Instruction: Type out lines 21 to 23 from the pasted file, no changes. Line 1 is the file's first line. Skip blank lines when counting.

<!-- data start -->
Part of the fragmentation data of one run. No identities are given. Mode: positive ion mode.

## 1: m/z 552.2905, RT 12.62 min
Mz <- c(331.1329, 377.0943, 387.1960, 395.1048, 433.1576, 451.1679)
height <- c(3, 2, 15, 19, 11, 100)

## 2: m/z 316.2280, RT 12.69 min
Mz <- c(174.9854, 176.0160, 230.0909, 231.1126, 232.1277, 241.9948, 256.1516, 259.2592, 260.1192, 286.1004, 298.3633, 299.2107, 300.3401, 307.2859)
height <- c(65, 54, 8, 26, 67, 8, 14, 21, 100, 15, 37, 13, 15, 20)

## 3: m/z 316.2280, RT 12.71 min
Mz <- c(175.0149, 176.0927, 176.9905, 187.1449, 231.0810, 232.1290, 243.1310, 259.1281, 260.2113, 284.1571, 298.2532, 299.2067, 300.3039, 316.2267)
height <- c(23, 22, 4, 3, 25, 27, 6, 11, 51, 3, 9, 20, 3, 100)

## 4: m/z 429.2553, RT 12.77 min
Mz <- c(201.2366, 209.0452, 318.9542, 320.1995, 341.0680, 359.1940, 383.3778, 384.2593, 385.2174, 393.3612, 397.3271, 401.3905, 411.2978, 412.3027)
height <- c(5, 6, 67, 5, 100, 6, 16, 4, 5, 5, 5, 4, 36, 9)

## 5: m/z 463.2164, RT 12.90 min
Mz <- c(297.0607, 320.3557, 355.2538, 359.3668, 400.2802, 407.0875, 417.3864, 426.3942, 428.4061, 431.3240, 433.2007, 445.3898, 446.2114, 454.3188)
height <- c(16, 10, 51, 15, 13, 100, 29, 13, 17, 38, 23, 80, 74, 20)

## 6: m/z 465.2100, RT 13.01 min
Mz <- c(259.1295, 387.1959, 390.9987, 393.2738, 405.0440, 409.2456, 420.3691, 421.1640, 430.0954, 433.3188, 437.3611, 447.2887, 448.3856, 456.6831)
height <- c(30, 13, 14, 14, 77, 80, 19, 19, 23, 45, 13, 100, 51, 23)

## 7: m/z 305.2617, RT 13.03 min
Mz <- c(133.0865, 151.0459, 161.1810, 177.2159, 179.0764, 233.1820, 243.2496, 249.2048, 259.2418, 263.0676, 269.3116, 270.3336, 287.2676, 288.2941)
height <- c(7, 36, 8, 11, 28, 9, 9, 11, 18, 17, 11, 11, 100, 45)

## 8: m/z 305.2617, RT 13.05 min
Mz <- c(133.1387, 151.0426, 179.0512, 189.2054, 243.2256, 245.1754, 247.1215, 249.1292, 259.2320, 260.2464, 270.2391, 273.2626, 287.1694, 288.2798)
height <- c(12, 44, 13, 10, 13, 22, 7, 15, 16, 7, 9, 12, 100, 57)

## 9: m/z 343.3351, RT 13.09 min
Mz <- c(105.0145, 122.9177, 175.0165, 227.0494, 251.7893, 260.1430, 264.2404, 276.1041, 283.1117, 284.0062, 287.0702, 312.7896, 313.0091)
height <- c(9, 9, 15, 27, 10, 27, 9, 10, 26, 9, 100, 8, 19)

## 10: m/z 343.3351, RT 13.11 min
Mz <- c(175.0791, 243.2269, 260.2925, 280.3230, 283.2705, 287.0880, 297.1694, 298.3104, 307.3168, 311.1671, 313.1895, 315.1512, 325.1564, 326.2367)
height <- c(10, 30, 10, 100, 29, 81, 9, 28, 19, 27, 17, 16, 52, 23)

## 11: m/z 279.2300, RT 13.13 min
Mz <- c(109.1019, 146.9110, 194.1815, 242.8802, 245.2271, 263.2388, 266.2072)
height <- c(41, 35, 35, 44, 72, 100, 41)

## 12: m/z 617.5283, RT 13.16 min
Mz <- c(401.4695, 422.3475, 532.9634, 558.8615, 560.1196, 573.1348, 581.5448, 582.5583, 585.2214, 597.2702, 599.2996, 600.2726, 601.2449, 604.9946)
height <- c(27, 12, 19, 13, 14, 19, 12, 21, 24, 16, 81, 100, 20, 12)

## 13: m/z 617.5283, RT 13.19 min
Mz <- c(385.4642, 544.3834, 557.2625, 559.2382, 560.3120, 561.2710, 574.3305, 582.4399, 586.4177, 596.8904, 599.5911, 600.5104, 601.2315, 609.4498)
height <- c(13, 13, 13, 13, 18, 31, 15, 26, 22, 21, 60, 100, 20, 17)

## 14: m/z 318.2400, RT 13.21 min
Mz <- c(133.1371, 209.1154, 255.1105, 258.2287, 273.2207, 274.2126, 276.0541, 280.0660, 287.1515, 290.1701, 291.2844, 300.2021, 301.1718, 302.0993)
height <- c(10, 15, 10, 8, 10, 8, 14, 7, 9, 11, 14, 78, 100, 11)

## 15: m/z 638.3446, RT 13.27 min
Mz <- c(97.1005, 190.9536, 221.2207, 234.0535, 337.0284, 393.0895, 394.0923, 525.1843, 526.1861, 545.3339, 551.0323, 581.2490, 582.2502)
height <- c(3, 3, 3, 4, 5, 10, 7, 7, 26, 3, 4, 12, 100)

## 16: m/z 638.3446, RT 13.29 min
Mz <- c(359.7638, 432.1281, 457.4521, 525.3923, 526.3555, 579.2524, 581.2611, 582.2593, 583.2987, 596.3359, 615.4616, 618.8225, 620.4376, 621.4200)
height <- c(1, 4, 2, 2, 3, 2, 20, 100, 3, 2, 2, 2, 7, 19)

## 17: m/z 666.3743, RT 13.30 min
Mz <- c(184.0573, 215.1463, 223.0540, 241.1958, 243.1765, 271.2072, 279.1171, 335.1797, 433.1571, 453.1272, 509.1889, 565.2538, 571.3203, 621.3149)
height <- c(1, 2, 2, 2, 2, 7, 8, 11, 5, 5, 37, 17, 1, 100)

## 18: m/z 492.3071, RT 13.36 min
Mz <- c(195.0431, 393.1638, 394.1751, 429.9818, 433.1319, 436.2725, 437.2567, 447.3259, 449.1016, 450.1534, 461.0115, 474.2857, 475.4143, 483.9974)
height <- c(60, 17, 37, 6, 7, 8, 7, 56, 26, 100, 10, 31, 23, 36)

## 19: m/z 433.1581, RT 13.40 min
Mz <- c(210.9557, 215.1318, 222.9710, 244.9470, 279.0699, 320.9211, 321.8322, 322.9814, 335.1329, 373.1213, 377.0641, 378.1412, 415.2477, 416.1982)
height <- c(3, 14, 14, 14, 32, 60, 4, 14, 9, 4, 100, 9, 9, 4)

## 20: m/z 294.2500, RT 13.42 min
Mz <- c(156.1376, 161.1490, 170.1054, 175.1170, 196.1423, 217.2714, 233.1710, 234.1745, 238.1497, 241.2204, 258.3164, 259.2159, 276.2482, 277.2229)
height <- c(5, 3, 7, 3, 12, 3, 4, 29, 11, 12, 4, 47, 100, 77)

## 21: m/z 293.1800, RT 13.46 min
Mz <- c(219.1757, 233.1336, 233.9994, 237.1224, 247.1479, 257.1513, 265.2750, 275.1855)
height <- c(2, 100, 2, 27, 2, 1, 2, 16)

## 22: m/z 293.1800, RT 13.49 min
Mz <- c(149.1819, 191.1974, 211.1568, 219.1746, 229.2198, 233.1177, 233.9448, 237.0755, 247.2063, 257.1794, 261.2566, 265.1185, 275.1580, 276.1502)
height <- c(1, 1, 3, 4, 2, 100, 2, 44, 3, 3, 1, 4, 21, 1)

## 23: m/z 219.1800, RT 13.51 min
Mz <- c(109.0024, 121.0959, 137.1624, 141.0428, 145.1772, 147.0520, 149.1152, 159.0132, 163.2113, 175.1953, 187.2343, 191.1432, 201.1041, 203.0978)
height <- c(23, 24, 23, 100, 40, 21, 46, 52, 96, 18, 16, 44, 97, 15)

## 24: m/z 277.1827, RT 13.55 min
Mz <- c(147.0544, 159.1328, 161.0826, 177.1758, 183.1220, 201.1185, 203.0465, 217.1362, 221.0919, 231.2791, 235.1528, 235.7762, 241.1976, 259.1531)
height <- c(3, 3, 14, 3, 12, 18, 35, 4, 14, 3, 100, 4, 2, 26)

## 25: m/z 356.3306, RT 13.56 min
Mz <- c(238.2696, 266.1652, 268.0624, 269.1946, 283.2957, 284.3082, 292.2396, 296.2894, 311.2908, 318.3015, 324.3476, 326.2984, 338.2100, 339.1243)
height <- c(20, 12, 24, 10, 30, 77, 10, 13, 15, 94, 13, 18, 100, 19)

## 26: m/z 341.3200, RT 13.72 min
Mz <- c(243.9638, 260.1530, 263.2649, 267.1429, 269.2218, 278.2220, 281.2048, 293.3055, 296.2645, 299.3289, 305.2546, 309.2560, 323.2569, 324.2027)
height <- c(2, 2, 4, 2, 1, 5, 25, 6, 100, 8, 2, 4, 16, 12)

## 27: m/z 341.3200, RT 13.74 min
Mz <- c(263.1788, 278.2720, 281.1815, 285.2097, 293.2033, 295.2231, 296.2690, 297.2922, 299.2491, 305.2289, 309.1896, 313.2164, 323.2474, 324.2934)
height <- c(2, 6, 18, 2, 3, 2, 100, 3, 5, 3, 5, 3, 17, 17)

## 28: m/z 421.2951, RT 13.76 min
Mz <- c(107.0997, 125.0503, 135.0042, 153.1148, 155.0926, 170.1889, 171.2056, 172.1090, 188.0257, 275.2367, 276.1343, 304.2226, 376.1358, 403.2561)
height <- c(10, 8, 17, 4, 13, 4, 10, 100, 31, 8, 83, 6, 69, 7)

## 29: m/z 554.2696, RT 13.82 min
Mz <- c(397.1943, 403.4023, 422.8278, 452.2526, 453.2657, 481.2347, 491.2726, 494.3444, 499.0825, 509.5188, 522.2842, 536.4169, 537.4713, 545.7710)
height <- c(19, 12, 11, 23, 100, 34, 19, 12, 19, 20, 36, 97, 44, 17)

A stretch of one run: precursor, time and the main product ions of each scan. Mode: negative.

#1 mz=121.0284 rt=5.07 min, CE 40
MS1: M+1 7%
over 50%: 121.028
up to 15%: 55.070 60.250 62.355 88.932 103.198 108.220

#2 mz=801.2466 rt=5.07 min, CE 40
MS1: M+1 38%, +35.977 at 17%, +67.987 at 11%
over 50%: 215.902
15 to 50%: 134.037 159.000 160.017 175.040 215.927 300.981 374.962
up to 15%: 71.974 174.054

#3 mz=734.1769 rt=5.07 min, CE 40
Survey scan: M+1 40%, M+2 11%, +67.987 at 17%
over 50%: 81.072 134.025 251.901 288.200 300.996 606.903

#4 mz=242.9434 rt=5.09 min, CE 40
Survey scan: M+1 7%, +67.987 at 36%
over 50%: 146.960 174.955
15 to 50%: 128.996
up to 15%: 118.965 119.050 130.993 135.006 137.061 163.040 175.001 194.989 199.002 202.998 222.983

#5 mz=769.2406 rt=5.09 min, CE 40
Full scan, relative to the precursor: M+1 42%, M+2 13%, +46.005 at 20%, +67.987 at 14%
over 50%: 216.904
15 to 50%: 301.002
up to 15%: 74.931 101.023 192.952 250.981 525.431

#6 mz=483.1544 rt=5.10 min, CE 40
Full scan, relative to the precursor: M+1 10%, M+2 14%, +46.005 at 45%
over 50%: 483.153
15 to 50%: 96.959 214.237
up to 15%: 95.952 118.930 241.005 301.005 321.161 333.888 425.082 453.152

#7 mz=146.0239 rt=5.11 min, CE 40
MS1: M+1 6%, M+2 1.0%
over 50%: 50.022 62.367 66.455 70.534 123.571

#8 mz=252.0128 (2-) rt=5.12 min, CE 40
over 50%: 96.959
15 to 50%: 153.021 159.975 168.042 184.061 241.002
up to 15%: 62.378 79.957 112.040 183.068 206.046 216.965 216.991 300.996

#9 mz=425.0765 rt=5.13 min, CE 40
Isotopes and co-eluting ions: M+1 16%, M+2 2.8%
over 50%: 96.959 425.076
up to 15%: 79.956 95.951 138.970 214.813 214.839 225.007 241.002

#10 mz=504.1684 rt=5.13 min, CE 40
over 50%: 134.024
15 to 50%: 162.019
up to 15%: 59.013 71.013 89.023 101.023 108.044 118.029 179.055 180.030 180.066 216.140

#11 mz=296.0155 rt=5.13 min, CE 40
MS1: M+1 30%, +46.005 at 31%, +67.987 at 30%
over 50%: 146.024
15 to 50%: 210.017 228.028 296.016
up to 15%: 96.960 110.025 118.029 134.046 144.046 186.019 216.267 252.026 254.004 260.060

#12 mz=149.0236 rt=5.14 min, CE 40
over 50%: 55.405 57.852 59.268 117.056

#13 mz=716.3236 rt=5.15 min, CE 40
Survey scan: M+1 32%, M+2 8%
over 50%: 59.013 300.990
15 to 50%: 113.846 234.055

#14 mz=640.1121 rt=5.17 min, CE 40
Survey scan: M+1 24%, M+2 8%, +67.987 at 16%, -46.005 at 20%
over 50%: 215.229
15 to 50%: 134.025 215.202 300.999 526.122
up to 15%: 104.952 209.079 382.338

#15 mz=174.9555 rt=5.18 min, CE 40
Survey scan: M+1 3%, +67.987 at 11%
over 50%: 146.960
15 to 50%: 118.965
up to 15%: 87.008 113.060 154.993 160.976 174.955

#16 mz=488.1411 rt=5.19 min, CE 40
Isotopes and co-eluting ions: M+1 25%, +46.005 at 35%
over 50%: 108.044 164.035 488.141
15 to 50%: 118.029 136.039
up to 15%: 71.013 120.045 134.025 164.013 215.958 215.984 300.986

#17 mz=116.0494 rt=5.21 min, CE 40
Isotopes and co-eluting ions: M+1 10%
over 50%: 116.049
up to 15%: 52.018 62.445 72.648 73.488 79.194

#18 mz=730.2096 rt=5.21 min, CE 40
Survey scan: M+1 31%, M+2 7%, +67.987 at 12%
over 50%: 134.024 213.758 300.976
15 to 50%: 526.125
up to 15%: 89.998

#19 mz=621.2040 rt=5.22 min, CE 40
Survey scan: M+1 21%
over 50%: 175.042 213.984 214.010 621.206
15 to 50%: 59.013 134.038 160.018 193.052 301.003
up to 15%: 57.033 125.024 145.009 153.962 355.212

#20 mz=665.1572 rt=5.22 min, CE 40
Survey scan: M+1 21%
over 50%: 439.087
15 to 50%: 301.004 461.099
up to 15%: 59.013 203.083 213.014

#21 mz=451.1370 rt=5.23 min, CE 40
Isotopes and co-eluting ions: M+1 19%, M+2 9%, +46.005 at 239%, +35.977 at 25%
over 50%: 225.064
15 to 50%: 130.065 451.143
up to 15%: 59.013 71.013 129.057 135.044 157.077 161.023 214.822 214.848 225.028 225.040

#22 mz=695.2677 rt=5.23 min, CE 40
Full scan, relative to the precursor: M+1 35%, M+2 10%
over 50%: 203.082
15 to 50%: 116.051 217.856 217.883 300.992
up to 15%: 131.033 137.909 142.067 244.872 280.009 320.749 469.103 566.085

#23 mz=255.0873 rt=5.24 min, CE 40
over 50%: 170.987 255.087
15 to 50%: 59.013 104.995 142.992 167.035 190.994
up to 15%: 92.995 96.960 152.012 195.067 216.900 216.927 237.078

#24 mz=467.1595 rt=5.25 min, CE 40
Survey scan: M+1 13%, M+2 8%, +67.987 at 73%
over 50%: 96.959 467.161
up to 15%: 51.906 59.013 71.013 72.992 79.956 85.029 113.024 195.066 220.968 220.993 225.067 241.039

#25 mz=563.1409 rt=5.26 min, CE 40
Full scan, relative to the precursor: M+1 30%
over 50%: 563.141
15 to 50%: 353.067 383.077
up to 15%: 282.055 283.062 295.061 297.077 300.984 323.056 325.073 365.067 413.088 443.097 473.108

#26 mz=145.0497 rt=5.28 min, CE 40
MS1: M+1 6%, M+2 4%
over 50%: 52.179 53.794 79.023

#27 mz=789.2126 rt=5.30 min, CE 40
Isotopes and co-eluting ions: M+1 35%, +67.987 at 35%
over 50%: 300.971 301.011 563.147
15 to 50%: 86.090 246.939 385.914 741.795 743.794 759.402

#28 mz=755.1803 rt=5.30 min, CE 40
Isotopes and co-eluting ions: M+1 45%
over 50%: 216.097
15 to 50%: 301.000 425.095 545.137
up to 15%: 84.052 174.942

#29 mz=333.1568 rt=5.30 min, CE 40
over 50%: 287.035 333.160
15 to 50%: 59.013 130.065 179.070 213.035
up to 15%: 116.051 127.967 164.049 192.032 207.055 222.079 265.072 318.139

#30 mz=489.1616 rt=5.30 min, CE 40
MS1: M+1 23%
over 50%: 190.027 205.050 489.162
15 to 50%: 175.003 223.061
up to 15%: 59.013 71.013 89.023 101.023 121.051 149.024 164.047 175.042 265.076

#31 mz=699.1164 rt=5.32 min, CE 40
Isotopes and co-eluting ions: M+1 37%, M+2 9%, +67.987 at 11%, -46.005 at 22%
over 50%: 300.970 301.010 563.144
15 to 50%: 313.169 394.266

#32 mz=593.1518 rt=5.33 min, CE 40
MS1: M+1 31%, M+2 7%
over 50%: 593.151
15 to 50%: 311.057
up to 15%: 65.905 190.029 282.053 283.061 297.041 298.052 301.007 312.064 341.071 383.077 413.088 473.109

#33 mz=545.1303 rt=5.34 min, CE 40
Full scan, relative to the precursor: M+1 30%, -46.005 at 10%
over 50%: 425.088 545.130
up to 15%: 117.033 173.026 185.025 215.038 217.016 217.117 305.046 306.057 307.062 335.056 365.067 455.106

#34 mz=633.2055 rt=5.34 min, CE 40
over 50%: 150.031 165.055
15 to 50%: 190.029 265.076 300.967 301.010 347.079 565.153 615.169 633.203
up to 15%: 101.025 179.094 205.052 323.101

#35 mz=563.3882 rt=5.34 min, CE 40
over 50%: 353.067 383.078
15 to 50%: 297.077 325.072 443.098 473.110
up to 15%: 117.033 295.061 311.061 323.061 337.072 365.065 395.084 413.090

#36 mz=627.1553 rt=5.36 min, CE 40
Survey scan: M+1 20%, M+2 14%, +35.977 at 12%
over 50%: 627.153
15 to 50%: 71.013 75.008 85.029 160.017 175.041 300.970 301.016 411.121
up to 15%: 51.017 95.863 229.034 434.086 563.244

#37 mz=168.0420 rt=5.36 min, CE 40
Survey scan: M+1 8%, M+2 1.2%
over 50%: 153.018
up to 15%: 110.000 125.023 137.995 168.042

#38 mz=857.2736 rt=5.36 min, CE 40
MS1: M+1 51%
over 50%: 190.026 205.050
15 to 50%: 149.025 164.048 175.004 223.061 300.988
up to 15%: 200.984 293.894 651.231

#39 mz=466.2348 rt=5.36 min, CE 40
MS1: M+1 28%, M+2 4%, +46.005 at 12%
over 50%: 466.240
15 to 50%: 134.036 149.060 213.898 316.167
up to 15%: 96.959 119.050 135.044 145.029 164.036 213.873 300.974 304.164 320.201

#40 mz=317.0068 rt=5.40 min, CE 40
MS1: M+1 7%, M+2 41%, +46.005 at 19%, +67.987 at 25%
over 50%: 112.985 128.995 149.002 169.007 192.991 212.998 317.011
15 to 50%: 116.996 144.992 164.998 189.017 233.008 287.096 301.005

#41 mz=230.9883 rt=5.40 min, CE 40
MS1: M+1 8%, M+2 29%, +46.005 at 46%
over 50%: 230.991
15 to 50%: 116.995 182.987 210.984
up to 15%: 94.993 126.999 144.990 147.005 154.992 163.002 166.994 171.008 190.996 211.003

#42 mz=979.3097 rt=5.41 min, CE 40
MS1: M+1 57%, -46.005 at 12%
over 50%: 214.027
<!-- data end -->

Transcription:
Mz <- c(133.0865, 151.0459, 161.1810, 177.2159, 179.0764, 233.1820, 243.2496, 249.2048, 259.2418, 263.0676, 269.3116, 270.3336, 287.2676, 288.2941)
height <- c(7, 36, 8, 11, 28, 9, 9, 11, 18, 17, 11, 11, 100, 45)

## 8: m/z 305.2617, RT 13.05 min